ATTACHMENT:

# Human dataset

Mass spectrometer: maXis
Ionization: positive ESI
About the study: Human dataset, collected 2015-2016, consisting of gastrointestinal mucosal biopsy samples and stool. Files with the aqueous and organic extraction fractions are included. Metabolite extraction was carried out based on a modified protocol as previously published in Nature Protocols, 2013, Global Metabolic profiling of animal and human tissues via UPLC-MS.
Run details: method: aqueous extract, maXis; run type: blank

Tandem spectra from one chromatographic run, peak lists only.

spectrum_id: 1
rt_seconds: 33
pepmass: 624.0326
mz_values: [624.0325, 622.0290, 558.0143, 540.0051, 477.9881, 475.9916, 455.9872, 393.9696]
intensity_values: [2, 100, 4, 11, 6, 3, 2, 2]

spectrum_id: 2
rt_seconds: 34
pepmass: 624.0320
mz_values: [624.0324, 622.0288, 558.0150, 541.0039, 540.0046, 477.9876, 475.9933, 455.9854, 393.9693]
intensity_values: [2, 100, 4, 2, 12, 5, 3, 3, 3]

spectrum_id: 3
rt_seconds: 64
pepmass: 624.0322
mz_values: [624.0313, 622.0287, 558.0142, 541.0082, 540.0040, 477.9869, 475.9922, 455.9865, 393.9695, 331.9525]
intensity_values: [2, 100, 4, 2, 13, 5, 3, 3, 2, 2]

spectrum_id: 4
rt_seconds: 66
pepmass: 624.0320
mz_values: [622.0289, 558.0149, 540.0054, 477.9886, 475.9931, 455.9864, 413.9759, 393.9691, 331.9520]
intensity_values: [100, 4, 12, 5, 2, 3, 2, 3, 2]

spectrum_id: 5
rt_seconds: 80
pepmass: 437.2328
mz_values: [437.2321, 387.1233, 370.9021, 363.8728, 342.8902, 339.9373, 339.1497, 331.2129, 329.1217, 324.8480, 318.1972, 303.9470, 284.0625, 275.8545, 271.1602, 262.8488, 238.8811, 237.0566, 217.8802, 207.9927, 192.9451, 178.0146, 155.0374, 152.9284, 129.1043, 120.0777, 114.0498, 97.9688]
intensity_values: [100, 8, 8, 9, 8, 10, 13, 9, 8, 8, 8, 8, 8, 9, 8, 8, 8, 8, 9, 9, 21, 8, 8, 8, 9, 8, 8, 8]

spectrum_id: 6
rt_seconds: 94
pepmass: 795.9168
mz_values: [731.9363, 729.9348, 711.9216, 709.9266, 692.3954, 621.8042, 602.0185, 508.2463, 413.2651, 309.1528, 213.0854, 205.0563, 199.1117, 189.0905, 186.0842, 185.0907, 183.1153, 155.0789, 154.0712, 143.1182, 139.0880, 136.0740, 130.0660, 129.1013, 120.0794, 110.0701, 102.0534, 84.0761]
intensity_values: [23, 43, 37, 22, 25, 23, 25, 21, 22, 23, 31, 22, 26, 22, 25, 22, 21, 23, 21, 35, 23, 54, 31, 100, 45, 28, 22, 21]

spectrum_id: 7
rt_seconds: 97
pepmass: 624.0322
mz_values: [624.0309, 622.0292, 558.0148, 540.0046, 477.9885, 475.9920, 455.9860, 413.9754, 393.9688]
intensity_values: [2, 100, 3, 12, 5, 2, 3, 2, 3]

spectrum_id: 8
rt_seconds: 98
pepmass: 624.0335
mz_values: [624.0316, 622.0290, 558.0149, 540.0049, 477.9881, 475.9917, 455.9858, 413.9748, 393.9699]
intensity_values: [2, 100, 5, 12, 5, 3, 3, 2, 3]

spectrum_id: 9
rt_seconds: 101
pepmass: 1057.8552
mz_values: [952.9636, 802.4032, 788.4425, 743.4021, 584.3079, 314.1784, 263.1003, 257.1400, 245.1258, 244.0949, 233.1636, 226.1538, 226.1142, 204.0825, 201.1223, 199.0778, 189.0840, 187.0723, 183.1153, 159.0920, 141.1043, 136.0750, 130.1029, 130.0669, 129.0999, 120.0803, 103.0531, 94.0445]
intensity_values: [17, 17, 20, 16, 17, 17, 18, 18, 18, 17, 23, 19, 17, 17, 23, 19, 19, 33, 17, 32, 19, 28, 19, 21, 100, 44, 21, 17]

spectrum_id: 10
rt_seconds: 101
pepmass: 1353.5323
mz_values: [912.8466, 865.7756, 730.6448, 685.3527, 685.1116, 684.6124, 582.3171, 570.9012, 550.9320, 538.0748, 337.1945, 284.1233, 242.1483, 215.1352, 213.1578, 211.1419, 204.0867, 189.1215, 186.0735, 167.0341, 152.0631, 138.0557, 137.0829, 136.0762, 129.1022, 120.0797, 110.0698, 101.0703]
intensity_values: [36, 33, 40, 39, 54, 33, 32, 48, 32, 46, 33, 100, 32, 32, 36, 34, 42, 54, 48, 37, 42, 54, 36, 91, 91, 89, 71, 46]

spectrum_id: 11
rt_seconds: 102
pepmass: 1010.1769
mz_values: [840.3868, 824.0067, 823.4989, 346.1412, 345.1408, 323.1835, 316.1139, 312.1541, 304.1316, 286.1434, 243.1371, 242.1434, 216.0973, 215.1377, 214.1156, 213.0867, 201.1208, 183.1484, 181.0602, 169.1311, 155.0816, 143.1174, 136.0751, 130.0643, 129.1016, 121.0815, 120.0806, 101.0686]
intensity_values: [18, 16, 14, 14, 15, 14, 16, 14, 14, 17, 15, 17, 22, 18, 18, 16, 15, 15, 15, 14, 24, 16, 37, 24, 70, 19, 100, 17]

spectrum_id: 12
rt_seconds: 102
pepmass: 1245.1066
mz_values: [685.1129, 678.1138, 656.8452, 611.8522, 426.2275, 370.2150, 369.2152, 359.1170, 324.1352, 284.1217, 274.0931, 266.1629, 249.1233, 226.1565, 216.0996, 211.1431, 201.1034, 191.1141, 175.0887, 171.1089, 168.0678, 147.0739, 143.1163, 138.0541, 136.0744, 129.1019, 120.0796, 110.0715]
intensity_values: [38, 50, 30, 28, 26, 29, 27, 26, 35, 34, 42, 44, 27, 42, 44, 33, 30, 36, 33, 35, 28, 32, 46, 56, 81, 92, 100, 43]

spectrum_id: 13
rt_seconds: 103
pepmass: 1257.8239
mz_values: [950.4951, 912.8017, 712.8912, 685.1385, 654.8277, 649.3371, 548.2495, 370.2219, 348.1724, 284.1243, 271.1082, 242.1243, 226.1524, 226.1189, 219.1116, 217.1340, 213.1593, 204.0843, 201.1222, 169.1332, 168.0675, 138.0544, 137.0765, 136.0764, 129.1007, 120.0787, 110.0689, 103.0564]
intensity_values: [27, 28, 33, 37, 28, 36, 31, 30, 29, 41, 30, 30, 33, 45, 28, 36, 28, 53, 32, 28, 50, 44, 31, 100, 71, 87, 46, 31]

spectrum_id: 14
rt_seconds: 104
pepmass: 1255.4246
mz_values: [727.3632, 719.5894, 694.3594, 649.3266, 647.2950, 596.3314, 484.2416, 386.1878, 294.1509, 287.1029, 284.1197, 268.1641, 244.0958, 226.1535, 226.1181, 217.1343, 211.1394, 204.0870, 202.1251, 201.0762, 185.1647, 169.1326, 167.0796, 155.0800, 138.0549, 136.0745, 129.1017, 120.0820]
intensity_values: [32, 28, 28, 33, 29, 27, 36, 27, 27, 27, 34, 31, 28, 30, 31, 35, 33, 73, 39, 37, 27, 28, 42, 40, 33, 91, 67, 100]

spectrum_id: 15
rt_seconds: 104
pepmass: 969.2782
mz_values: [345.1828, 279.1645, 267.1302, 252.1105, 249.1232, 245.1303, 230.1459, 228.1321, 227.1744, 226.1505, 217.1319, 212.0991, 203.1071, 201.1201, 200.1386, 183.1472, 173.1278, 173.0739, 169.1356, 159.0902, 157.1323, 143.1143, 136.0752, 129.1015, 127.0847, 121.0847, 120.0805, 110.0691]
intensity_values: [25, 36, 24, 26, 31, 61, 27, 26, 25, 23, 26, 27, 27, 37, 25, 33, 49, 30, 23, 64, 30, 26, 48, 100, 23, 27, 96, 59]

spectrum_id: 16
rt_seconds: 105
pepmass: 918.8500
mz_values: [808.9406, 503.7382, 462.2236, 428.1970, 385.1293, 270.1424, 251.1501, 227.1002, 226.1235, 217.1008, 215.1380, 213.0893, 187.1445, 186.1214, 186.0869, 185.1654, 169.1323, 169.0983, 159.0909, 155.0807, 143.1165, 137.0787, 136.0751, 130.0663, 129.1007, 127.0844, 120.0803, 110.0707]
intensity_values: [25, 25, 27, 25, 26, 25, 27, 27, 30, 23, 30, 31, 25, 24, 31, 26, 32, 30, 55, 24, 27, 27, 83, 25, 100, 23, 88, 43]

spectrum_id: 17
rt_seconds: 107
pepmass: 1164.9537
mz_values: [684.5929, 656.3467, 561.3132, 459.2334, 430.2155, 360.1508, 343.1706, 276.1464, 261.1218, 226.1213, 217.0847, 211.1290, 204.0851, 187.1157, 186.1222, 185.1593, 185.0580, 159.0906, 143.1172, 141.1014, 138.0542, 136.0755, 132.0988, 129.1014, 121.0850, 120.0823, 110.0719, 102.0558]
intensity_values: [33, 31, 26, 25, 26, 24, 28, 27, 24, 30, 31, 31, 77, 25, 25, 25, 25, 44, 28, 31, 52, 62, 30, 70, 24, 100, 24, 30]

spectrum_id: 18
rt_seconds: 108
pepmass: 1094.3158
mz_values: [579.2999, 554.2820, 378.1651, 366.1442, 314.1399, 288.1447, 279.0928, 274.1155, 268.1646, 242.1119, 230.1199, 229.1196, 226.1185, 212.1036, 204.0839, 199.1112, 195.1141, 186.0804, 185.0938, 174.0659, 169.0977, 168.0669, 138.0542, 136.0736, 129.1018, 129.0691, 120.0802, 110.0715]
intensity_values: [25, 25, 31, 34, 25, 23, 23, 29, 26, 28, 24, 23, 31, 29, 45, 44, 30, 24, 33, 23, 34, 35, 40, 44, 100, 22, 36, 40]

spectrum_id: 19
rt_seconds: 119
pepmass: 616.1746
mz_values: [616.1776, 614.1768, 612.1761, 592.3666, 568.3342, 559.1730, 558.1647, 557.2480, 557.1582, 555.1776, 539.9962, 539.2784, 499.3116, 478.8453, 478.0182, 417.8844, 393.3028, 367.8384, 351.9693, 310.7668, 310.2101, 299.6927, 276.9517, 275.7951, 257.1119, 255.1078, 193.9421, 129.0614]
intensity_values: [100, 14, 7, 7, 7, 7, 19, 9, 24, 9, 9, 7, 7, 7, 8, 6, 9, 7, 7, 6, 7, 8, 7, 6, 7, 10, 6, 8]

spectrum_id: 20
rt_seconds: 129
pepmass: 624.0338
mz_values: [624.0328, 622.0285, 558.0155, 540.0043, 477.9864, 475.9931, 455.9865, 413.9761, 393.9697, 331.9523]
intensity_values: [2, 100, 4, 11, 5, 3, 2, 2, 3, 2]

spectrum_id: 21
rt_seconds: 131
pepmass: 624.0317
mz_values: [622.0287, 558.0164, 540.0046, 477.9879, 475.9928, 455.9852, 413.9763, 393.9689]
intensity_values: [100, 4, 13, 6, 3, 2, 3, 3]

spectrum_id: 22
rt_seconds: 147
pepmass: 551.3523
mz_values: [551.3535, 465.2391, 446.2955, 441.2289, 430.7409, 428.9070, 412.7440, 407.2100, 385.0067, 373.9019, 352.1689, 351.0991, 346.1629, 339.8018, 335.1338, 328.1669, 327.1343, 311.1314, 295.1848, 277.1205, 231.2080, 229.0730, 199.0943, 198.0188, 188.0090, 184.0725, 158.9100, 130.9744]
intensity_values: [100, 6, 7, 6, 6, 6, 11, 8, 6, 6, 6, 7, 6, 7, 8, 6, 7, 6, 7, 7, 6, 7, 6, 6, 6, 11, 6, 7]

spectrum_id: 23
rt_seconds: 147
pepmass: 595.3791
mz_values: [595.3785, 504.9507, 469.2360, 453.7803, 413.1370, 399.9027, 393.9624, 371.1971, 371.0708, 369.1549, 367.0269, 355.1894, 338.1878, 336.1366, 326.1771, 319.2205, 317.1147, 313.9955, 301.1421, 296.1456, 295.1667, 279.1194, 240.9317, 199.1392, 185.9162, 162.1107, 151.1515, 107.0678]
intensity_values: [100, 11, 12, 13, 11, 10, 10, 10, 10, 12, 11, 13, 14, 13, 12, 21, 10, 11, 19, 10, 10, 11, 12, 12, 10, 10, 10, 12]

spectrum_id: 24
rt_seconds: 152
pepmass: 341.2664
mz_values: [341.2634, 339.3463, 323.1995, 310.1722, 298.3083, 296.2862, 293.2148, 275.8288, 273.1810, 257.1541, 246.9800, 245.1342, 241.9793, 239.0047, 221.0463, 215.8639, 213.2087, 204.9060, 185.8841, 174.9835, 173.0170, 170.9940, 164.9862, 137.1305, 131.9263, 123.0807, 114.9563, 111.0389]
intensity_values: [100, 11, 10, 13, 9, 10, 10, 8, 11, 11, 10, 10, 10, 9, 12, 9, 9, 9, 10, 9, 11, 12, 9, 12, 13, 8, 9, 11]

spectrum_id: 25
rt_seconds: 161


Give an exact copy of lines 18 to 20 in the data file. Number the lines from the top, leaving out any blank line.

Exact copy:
rt_seconds: 64
pepmass: 624.0322
mz_values: [624.0313, 622.0287, 558.0142, 541.0082, 540.0040, 477.9869, 475.9922, 455.9865, 393.9695, 331.9525]